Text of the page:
Soap Film Experiment makes it into Nature Comm.
Passive appendages generate drift through symmetry breaking
Lācis, Brosse, Ingremeau, Mazzino, Lundell, Kellay & Bagheri
Nature Comm. vol. 5, pp. 5310, 2014 [ link ]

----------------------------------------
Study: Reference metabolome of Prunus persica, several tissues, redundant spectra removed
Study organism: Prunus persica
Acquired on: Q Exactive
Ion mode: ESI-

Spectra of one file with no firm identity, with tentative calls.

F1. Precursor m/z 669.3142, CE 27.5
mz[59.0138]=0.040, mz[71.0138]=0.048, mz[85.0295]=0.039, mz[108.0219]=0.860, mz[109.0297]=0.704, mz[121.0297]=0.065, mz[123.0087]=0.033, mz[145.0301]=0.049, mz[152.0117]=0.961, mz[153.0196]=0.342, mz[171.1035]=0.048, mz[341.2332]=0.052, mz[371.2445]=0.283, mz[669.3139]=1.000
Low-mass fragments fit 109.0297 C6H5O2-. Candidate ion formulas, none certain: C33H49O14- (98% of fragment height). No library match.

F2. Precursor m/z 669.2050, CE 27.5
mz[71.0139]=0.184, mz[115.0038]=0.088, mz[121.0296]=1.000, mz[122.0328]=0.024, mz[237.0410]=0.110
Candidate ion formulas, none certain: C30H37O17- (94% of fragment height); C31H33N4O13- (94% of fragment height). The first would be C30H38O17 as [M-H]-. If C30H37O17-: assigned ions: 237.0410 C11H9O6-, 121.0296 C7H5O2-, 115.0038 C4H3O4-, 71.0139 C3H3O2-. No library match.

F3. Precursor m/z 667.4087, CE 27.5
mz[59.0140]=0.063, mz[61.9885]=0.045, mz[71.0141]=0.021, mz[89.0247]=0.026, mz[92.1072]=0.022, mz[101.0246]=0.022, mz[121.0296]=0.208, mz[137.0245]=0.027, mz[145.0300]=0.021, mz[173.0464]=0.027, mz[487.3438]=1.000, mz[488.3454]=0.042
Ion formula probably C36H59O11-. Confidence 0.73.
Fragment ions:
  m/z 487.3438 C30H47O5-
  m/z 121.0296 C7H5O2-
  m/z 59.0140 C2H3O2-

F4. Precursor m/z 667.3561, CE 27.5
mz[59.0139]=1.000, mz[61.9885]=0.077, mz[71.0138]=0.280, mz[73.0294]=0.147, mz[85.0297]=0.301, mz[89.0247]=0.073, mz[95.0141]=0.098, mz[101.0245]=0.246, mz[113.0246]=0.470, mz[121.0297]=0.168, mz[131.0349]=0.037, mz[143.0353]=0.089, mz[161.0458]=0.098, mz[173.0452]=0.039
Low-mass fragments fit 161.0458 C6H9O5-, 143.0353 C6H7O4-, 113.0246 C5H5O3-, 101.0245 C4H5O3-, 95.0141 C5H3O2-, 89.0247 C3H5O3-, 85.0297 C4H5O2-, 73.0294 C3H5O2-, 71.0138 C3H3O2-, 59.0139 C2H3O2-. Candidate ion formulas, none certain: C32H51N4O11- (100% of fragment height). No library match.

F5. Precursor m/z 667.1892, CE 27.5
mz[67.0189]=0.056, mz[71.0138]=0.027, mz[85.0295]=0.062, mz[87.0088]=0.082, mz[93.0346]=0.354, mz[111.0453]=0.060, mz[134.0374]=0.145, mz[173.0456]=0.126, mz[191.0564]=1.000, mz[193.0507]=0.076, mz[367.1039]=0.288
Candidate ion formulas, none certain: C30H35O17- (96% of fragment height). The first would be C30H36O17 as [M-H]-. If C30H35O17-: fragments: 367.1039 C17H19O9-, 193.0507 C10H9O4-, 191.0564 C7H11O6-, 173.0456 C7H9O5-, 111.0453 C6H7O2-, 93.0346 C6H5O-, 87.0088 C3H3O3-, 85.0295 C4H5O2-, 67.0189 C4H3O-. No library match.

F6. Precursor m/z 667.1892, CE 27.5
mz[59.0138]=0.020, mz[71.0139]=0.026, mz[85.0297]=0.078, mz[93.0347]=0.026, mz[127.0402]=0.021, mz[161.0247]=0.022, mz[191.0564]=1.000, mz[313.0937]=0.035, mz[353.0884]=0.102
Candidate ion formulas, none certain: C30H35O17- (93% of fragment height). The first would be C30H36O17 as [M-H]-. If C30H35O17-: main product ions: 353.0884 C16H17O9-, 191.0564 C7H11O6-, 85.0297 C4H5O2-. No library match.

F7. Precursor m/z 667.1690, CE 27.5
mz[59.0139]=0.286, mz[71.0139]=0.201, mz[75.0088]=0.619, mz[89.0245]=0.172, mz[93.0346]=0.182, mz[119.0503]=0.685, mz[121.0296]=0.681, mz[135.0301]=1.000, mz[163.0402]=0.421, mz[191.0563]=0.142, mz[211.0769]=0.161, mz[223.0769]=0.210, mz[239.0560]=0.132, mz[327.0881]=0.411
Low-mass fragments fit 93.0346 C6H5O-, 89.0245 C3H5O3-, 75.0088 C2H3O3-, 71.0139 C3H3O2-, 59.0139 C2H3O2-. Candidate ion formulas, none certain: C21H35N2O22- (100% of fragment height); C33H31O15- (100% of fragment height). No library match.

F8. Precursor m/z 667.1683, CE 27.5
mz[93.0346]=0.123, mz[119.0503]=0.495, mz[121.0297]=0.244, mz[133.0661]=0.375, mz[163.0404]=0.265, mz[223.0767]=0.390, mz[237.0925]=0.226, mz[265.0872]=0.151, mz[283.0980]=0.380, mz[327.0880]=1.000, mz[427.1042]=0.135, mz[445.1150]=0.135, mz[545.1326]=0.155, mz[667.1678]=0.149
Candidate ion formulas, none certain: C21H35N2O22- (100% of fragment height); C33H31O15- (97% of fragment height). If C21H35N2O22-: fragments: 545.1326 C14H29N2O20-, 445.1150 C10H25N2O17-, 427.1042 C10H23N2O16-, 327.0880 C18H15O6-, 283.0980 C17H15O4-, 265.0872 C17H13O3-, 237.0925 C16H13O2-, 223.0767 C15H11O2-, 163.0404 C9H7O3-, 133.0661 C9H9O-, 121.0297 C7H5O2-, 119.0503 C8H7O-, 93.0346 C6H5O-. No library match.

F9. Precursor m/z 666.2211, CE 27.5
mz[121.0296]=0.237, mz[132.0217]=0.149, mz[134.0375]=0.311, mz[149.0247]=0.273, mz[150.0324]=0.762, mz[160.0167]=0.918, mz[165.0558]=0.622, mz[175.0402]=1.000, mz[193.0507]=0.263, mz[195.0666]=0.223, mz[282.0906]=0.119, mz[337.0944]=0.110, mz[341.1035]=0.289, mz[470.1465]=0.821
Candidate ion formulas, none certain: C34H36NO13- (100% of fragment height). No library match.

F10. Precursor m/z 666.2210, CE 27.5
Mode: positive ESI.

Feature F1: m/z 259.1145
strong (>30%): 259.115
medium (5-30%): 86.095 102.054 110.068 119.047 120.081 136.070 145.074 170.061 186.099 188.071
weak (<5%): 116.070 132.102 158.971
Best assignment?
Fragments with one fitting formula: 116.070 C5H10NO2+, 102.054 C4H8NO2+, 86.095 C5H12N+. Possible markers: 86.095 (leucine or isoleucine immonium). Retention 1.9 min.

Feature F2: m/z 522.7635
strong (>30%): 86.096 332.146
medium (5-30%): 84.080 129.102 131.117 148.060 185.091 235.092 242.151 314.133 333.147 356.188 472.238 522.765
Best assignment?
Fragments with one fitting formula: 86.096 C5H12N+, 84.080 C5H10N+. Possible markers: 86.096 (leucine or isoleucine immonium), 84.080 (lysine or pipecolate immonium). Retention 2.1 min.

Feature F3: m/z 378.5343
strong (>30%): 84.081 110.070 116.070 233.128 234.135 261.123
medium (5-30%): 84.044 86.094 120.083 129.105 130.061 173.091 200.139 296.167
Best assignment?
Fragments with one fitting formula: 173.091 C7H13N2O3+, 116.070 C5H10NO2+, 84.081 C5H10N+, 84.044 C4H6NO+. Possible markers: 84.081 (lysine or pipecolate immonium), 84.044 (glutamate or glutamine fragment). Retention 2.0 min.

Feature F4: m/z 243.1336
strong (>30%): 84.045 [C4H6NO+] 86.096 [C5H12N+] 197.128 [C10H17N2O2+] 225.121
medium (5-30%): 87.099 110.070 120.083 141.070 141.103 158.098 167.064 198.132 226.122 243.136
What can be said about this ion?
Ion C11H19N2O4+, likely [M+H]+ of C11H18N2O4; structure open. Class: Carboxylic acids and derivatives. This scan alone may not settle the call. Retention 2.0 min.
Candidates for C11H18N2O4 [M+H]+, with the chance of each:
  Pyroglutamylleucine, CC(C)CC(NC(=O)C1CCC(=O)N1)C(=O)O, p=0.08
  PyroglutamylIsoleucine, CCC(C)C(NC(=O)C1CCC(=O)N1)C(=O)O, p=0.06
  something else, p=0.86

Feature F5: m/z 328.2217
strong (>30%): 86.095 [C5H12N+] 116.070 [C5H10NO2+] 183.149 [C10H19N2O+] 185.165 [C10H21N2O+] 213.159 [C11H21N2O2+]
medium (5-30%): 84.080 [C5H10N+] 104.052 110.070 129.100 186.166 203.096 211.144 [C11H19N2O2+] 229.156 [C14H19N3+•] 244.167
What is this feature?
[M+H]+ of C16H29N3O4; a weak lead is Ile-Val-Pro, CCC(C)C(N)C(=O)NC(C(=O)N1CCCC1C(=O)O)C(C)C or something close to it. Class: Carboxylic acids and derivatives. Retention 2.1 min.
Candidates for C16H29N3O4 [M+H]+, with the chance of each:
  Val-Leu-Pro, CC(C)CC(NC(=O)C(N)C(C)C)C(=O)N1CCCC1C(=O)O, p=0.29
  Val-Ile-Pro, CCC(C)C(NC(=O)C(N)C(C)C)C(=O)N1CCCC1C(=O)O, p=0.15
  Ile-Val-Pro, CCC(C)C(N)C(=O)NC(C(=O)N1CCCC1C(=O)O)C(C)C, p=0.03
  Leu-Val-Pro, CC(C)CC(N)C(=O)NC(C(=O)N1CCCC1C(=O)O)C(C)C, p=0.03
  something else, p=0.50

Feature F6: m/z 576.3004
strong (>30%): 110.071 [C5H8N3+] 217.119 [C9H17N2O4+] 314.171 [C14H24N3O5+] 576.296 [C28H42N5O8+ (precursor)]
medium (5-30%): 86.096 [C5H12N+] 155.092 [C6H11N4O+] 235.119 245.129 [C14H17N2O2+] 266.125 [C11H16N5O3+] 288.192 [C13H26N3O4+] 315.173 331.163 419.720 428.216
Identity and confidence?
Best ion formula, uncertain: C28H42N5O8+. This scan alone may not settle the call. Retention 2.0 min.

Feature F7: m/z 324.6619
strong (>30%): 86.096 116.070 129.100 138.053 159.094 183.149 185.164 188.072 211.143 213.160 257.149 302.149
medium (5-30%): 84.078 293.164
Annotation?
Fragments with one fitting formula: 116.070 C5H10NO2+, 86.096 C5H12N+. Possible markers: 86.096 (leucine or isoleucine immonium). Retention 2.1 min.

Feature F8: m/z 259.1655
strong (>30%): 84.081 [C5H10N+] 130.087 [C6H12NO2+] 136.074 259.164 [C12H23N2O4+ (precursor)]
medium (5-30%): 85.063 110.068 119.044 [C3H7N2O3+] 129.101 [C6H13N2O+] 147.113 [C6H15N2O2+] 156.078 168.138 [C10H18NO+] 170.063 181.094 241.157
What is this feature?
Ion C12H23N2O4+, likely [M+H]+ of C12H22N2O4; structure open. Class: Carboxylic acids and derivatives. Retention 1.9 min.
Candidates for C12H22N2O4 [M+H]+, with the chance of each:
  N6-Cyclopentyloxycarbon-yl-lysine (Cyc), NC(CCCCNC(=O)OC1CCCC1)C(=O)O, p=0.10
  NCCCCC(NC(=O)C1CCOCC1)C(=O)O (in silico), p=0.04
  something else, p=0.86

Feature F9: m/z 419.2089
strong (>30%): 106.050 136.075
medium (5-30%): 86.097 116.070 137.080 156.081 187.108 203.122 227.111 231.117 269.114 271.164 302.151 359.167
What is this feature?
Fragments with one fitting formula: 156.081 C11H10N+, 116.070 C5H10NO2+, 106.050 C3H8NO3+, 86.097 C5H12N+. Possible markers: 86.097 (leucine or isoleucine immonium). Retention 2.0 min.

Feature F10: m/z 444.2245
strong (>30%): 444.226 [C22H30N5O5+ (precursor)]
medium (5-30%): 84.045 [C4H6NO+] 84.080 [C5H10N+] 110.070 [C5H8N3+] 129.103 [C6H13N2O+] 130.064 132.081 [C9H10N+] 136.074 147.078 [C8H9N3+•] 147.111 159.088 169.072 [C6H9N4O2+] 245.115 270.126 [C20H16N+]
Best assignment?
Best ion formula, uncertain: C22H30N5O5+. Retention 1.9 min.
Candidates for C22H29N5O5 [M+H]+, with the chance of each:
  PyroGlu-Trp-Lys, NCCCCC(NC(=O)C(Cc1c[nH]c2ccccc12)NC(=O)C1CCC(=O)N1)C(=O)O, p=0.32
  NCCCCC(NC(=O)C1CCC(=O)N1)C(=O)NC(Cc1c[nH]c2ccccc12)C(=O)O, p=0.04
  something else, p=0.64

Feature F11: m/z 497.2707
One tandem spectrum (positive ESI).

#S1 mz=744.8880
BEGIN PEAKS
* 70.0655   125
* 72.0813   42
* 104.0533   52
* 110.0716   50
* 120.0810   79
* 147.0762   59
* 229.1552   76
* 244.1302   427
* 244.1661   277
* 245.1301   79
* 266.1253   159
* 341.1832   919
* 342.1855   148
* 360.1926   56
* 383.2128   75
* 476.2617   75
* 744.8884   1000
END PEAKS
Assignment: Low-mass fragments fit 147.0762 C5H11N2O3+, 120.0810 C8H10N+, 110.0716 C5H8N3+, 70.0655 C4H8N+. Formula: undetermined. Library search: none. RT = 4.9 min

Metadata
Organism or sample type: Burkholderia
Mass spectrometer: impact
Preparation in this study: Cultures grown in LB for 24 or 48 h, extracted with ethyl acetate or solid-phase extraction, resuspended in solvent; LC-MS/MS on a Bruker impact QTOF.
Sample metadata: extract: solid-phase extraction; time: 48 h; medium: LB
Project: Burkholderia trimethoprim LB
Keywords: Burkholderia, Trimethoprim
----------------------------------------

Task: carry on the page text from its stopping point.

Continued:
Plants and animals use plumes, barbs, tails, feathers, hairs and fins to aid locomotion. Many of these appendages are not actively controlled, instead they have to interact passively with the surrounding fluid to generate motion. We use theory, experiments, and numerical simulations to show that an object with a protrusion in a separated flow drifts sideways by exploiting a symmetry-breaking instability similar to the instability of an inverted pendulum. Our model explains why the straight position of an appendage in a fluid flow is unstable and how it stabilizes either to the left or right of the incoming flow direction. It is plausible that organisms with appendages in a separated flow use this newly discovered mechanism for locomotion; examples include the drift of plumed seeds without wind and the passive reorientation of motile animals.